Indirect impacts

UmbilicariaSeveral months ago I received a really sweet letter from a woman I have never met named Amy. It was titled “indirect impacts, circling back to you”. Amy is a member of a weaving guild in Maine. At one of their monthly meetings, another member, who had recently taken my class, brought in her sample card to pass around. Amy wrote to me, that the purple dye had made a real impression with her, and she asked the guild member about its source. The person who took my class shared with her the story about its slow growth, how it should be harvested from the ground; beneath the rocks where it grows, and the lengthy process used to transform the dye to magenta.

A few months after her encounter with the dye samples, Amy said she took a favorite hike, up a hill that overlooks the river. She remembered that the granite rock faces are covered with the peeling lichen she had seen in the photo handout that the guild member had shared. So she took a look around at the base of the rocks, and to her surprise, found broken off pieces of the lichen everywhere! She first filled her hands, then her pockets, and then her hat!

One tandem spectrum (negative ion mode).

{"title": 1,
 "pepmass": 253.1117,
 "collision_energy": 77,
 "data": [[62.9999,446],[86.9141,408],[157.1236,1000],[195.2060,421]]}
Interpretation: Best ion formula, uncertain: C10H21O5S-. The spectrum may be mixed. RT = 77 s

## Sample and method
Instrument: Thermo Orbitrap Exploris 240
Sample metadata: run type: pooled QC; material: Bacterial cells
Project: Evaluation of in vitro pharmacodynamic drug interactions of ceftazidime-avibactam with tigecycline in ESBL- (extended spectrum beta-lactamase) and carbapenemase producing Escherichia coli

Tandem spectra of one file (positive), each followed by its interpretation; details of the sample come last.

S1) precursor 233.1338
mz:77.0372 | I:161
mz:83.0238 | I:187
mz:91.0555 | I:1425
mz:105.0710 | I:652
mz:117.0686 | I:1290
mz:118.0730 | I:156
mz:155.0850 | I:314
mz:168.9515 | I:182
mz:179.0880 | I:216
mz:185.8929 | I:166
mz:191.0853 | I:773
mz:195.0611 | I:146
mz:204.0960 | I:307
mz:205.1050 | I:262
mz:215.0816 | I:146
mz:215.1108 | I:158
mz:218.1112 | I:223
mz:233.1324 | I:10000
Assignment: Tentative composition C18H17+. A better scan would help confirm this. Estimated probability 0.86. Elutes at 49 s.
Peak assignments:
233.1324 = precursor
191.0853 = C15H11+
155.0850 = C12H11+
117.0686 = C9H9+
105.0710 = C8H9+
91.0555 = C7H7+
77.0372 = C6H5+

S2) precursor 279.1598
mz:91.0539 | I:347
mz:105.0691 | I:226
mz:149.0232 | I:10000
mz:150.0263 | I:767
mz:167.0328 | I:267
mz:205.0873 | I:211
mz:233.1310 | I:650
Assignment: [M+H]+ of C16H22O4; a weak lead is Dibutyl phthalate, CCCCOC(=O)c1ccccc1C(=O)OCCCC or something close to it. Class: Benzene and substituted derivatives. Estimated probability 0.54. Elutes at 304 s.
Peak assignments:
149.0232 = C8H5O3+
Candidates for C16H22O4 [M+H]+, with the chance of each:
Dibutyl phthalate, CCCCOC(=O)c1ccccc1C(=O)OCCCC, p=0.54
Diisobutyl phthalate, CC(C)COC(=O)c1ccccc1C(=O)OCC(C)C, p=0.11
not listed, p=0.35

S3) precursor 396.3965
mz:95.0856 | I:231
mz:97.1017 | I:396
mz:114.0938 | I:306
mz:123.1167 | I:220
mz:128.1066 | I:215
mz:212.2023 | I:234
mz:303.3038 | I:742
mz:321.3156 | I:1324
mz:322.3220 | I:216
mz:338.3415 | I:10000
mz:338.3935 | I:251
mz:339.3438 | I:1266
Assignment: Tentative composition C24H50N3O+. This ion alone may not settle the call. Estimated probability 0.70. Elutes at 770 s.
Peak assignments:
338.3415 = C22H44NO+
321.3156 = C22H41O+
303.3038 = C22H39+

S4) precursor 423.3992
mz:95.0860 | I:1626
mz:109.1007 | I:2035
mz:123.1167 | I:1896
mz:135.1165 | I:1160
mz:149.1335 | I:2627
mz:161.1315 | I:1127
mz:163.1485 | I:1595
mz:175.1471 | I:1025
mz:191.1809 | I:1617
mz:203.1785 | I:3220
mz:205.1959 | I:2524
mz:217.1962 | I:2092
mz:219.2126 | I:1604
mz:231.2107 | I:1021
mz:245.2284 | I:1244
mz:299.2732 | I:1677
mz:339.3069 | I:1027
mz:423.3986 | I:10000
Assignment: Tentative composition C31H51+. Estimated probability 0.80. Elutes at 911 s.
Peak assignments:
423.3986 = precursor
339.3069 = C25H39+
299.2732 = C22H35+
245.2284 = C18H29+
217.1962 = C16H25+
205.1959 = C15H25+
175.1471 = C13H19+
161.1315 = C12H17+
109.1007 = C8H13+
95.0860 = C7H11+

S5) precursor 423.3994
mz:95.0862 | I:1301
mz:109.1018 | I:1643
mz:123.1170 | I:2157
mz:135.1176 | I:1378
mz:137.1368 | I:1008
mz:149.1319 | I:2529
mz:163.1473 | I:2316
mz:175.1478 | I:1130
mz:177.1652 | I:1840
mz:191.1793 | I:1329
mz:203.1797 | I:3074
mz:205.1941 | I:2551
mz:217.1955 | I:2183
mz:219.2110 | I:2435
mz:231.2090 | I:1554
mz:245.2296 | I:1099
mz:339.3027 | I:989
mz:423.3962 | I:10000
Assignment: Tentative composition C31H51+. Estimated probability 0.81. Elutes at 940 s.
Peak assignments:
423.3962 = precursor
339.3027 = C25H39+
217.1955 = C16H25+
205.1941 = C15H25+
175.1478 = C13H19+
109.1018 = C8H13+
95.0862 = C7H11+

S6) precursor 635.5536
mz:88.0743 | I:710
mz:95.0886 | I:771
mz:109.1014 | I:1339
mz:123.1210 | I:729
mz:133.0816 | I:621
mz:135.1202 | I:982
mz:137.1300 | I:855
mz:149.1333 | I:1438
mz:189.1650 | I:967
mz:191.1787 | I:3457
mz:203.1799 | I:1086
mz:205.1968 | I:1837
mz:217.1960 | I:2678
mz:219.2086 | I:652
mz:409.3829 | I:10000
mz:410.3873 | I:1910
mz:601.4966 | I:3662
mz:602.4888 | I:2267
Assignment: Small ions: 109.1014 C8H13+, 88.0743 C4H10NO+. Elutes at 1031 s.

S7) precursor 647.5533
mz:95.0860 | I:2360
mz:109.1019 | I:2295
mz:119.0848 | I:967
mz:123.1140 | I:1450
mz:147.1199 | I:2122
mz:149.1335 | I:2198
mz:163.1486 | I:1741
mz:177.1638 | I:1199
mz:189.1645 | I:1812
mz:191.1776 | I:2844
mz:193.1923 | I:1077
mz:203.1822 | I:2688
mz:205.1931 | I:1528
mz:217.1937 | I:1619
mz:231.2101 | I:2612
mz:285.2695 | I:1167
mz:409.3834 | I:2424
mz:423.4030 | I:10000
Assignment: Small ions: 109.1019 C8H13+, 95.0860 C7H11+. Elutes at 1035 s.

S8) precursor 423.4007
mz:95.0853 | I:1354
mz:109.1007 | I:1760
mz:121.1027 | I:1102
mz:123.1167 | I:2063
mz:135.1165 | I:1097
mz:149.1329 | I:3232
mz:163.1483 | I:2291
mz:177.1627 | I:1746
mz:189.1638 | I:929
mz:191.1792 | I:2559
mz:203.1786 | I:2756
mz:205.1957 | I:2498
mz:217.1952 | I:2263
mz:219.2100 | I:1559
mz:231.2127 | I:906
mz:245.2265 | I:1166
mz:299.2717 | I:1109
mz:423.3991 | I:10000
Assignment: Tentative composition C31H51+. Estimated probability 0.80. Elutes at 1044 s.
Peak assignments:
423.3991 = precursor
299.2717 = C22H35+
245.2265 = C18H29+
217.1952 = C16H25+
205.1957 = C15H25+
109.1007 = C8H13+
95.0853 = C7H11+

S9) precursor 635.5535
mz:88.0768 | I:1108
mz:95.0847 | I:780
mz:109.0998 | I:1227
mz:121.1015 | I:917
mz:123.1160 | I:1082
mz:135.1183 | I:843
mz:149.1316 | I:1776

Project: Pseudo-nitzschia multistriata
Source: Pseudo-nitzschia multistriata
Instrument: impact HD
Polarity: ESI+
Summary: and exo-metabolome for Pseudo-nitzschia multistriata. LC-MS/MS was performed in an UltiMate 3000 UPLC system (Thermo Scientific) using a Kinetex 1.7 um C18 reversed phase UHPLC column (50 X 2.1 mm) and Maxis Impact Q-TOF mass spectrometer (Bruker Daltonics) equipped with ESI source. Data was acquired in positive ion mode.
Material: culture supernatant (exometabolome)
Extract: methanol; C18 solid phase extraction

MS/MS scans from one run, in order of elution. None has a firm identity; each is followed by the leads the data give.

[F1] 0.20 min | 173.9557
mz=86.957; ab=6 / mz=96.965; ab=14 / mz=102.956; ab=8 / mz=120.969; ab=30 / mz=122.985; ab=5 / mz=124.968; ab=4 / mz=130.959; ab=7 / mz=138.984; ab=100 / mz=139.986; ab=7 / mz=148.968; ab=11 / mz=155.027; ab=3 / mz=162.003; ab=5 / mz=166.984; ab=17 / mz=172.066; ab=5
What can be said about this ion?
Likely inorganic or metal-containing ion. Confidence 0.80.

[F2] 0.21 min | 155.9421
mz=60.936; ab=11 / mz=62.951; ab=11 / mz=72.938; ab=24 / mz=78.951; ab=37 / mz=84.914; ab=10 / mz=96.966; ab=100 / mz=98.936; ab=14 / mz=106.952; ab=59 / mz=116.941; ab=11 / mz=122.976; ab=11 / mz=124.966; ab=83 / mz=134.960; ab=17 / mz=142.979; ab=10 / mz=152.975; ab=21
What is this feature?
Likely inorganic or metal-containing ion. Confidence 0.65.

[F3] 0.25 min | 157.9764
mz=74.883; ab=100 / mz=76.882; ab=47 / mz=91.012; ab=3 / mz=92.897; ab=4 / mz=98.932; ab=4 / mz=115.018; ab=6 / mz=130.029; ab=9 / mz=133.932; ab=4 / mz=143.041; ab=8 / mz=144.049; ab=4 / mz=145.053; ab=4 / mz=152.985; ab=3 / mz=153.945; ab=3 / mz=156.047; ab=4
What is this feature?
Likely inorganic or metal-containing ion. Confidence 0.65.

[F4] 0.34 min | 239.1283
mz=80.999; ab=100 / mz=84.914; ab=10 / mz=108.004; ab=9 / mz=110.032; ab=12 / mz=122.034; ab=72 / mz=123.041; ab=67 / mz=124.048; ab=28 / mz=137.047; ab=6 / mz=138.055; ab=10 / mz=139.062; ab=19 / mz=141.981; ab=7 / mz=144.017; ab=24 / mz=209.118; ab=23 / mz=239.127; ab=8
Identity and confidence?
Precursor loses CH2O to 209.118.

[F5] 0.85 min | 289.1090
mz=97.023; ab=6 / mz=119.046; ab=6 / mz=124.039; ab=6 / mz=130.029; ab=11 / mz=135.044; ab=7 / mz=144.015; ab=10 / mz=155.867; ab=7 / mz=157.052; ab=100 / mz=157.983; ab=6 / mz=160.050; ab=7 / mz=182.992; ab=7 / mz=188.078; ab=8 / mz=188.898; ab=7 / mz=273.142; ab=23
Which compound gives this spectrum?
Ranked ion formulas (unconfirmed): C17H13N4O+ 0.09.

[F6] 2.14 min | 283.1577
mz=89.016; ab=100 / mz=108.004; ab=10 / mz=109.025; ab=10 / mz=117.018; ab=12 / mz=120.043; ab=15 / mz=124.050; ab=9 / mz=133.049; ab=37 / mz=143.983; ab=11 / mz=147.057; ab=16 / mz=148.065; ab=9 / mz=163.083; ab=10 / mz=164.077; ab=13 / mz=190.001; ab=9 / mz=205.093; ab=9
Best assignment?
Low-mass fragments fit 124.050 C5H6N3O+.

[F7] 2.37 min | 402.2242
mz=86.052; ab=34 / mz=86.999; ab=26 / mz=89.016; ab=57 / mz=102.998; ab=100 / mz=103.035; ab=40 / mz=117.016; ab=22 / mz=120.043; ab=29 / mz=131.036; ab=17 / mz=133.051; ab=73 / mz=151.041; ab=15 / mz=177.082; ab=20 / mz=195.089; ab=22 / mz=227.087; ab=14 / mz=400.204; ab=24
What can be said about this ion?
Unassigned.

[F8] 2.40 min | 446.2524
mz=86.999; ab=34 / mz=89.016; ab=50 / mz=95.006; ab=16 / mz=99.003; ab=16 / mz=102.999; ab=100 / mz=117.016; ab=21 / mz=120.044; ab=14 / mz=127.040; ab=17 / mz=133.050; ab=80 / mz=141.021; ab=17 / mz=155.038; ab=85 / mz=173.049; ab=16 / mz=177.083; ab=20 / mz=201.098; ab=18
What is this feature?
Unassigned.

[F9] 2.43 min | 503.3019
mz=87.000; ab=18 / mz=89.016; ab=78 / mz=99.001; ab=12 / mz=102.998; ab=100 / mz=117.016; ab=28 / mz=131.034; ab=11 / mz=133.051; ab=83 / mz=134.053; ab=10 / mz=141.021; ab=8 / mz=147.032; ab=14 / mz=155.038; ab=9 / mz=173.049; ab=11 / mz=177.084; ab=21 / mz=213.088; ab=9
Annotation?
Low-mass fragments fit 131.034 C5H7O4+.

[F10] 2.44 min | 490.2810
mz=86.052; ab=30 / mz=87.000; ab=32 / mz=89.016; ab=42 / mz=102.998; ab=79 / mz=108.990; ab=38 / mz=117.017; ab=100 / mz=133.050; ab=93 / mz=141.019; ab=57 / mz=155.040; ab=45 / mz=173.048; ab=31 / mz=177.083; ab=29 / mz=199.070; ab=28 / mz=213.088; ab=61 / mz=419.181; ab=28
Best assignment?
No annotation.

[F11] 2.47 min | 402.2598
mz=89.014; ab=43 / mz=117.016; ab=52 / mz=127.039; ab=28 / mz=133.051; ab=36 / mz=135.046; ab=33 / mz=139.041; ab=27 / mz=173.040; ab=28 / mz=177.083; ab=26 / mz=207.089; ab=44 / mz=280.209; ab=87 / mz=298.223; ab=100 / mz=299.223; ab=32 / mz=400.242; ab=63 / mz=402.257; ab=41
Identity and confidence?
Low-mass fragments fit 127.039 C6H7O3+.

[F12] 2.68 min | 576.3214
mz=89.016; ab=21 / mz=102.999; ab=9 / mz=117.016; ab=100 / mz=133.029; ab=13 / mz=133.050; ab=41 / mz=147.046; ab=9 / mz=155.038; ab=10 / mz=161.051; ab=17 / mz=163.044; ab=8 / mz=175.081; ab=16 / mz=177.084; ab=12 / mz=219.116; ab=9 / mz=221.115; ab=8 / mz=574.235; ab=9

Amy generously offered to send me what she had gathered, in exchange for nothing more than a fistfull of magenta, and today, I was finally able to honor her request. I am also sending her a few other extremely bright mushroom dyed samples and some soft Umbilicaria dyed alpaca yarn.

Phaeolus schweinitzii with alum, and Umbilicaria mammulata on mohair locks

Her donation was ample, and will supply a year or more classes with the joyful magenta dye. As a teacher, there is nothing more rewarding seeing the the excitement that this color brings my students. Well, maybe one thing, and that is hearing that my stories bring others to experience nature’s bounty in a new way.

“We enjoyed our hike. We usually take it for the long view — it’s a rather high spot with great views up and down the river, and it eventually takes you to a tiny cemetery with gravestones from the 1700s. So, yesterday’s hike, in addition to the long view — also included the contrast of the up-close perusal of the leaf matter at the base of the granite outcroppings, and a new appreciation of this fungus. It added to the pleasure of the hike, to be shifting our focus back and forth from the view down the river, to a close examination of what lay at our feet.”

Thank you for this story Amy, and thank you for your donation!